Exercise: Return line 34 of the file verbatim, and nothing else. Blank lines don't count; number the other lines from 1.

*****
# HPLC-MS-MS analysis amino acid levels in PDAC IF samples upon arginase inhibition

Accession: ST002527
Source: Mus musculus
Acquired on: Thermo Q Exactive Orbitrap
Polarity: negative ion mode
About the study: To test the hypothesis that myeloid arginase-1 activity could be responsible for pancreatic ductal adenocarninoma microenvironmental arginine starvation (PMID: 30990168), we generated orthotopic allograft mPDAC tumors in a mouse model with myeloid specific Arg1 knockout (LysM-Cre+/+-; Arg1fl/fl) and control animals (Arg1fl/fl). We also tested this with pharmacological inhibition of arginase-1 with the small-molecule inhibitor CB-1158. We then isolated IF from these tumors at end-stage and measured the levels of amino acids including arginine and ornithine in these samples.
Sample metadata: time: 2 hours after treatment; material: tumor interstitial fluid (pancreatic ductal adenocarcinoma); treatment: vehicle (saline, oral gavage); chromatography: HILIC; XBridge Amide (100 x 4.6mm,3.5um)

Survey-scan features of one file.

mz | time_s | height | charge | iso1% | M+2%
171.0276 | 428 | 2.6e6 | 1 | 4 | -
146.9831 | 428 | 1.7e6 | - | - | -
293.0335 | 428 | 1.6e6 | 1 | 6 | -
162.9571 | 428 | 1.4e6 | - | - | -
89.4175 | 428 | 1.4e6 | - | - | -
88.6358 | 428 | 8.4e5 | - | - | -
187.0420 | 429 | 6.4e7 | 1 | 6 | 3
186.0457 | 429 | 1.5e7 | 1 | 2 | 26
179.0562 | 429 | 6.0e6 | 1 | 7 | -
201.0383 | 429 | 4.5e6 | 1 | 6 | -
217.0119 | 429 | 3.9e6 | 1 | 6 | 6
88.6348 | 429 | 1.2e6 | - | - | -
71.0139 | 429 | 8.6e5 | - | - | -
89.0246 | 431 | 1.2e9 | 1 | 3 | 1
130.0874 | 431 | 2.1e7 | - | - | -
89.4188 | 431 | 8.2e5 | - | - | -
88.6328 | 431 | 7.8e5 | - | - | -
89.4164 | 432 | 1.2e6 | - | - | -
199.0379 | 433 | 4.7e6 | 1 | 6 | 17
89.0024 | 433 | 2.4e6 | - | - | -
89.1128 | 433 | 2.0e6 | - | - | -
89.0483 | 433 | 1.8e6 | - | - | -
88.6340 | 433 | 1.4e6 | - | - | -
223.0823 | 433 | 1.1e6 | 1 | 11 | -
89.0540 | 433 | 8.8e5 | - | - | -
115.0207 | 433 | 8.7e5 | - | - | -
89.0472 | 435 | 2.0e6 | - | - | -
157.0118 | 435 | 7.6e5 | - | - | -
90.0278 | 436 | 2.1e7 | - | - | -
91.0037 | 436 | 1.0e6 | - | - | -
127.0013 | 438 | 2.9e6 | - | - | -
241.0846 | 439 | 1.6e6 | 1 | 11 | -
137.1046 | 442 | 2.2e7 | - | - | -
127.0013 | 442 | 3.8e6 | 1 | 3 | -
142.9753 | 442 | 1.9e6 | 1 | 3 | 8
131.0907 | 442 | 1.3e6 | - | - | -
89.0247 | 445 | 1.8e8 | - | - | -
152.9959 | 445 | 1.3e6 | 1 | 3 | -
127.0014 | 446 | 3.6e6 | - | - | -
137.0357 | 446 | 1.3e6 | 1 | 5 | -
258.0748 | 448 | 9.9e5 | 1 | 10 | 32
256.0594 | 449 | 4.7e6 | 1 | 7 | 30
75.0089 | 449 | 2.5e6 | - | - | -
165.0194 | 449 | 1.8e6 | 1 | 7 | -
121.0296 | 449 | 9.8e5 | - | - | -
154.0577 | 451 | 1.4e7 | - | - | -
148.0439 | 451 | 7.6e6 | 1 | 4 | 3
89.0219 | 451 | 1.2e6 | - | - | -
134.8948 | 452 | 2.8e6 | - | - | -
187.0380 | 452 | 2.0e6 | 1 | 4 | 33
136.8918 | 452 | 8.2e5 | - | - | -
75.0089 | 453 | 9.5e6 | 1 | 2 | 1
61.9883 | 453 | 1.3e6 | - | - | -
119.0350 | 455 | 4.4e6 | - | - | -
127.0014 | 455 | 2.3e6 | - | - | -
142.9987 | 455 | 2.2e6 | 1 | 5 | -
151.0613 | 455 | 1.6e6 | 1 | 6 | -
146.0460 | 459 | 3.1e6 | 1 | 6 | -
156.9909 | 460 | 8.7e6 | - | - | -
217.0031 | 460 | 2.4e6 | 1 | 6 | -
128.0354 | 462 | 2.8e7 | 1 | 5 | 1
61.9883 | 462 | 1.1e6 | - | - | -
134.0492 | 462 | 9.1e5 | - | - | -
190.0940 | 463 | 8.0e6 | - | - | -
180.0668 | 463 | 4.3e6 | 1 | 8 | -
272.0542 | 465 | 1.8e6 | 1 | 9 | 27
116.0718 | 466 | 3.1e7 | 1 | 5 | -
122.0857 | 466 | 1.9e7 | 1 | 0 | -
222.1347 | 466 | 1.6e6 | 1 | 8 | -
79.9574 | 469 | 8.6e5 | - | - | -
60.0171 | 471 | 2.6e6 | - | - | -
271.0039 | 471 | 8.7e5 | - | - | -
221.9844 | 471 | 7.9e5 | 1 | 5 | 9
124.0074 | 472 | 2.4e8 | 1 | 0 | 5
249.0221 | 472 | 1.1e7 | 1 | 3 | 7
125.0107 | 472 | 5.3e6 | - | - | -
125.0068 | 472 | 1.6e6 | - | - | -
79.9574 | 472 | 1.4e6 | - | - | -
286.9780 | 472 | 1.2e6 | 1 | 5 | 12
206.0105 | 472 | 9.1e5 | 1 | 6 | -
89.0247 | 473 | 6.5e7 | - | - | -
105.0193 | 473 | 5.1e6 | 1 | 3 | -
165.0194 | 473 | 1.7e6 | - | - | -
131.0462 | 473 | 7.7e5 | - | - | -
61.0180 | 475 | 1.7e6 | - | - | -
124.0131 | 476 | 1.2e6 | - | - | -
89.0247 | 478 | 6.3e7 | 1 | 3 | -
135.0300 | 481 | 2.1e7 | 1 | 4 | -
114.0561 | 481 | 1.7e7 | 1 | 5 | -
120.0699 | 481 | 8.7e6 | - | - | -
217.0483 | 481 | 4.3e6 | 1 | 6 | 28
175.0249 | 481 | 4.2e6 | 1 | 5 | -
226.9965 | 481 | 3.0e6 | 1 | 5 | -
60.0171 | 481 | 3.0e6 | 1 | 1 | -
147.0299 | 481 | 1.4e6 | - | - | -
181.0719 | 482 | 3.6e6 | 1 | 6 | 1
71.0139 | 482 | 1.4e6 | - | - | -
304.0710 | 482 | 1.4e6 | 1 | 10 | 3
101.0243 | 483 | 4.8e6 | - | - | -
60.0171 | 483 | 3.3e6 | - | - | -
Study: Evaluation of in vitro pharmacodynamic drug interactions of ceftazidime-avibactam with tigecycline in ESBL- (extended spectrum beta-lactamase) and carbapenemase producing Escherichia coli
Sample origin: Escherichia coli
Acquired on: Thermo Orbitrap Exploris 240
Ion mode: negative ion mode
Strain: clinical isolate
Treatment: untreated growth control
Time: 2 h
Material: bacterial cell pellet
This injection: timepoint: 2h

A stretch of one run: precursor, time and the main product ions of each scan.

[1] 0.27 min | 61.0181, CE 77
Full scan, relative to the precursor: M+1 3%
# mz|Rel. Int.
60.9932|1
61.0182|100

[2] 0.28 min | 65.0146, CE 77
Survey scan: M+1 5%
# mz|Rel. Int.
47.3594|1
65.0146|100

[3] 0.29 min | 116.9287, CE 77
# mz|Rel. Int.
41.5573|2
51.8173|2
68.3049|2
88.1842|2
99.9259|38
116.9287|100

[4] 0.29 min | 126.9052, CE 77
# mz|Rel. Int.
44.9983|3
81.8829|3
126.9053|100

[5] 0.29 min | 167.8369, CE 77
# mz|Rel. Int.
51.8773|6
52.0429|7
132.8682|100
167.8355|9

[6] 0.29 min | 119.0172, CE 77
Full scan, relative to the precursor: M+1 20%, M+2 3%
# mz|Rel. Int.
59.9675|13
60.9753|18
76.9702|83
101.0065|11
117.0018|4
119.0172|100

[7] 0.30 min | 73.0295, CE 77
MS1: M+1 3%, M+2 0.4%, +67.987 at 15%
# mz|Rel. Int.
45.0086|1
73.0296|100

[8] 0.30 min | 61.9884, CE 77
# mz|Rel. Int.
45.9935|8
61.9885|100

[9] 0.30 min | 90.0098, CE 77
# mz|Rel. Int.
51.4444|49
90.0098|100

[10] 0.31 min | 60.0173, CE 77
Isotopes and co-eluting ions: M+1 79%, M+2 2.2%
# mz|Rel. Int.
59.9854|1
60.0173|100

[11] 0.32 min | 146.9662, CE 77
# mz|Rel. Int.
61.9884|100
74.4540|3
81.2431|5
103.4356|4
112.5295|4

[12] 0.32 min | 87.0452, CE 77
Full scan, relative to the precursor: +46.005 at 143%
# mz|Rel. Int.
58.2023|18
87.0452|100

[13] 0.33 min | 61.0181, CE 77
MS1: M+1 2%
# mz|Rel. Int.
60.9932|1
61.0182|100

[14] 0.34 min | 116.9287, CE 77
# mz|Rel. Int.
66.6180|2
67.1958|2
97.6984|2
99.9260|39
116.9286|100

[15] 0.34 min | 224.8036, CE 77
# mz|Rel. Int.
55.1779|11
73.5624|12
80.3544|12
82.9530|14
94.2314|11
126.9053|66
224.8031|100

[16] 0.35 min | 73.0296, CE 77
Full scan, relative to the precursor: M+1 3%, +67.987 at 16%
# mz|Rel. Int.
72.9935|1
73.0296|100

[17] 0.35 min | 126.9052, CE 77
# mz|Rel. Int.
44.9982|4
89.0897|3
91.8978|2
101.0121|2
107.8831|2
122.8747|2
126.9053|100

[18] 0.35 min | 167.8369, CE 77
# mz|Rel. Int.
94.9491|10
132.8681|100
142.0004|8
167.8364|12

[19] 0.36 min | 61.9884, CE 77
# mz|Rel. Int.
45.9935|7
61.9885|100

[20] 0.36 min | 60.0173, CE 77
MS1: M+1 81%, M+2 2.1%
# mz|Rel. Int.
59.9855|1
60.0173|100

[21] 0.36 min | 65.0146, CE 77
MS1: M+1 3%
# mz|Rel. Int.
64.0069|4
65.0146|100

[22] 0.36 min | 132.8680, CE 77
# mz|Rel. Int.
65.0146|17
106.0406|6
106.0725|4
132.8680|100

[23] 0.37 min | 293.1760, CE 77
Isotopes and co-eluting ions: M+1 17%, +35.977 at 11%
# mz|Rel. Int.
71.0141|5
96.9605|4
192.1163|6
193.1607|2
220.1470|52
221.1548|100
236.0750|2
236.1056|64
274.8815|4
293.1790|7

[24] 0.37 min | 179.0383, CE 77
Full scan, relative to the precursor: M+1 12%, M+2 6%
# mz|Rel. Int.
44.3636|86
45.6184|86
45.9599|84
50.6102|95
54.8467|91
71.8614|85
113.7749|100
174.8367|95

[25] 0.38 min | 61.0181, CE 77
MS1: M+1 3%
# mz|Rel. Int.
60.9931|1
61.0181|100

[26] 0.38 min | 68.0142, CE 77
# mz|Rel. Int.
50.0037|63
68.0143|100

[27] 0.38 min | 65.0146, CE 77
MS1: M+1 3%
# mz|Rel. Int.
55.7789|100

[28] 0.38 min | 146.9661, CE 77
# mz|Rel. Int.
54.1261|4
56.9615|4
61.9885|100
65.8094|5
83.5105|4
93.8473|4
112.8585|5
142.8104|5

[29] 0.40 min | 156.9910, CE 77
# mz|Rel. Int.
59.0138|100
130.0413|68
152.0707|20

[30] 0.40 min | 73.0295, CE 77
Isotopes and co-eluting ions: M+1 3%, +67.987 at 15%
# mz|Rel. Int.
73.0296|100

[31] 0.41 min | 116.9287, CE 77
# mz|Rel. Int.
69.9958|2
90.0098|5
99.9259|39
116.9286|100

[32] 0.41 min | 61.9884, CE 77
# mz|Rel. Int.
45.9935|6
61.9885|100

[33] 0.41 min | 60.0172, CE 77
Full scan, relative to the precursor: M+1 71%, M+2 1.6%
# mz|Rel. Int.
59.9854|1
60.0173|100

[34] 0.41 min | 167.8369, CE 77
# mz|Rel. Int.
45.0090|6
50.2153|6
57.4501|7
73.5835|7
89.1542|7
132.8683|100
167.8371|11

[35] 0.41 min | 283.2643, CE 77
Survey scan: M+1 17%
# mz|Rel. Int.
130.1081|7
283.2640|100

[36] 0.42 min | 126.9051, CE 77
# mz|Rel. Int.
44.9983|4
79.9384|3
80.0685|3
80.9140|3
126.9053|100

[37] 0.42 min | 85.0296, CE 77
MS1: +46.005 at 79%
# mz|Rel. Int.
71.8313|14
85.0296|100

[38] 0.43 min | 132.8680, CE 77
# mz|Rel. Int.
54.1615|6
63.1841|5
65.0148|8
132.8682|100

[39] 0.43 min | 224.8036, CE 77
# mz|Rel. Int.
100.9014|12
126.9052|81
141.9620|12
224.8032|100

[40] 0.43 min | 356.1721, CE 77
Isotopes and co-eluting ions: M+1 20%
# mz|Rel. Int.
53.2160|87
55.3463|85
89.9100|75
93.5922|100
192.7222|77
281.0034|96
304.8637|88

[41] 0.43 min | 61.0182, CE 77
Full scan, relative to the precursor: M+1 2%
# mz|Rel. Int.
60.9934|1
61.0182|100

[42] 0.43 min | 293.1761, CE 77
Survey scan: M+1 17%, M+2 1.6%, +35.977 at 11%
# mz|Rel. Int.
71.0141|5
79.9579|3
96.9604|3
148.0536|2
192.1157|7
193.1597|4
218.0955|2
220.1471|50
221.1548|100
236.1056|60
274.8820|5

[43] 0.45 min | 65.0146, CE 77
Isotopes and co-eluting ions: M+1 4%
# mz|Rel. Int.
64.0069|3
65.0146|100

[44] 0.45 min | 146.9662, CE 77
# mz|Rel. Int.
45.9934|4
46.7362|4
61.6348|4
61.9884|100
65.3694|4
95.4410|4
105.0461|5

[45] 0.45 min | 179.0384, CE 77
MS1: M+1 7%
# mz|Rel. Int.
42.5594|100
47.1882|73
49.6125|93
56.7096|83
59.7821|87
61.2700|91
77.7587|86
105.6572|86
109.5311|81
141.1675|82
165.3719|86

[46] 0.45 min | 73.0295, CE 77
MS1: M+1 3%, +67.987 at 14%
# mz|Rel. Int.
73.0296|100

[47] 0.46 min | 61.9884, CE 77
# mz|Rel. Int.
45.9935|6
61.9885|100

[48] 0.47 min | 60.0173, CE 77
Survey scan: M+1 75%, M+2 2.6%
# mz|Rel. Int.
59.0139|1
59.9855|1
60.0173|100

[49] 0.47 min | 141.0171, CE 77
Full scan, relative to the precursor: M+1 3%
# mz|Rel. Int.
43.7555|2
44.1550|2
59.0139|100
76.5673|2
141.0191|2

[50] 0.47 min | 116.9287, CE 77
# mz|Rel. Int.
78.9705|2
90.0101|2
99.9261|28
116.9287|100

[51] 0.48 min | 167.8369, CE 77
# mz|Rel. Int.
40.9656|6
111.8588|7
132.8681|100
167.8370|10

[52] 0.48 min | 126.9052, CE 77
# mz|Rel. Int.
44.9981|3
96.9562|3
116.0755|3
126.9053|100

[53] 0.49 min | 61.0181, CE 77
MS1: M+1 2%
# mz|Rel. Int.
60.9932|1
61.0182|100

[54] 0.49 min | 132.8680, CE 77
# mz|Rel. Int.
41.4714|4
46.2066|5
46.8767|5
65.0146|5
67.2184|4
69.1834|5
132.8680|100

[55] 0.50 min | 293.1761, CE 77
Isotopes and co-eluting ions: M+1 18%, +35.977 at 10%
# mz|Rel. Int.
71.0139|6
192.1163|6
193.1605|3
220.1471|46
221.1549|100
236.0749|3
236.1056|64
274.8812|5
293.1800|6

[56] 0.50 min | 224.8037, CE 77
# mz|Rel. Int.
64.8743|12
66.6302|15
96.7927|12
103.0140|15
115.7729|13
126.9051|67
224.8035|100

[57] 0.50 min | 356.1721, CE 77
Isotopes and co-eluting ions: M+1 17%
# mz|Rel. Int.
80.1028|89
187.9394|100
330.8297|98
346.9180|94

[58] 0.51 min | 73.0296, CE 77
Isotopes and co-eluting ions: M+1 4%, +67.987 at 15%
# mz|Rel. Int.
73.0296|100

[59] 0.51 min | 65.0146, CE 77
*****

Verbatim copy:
89.0540 | 433 | 8.8e5 | - | - | -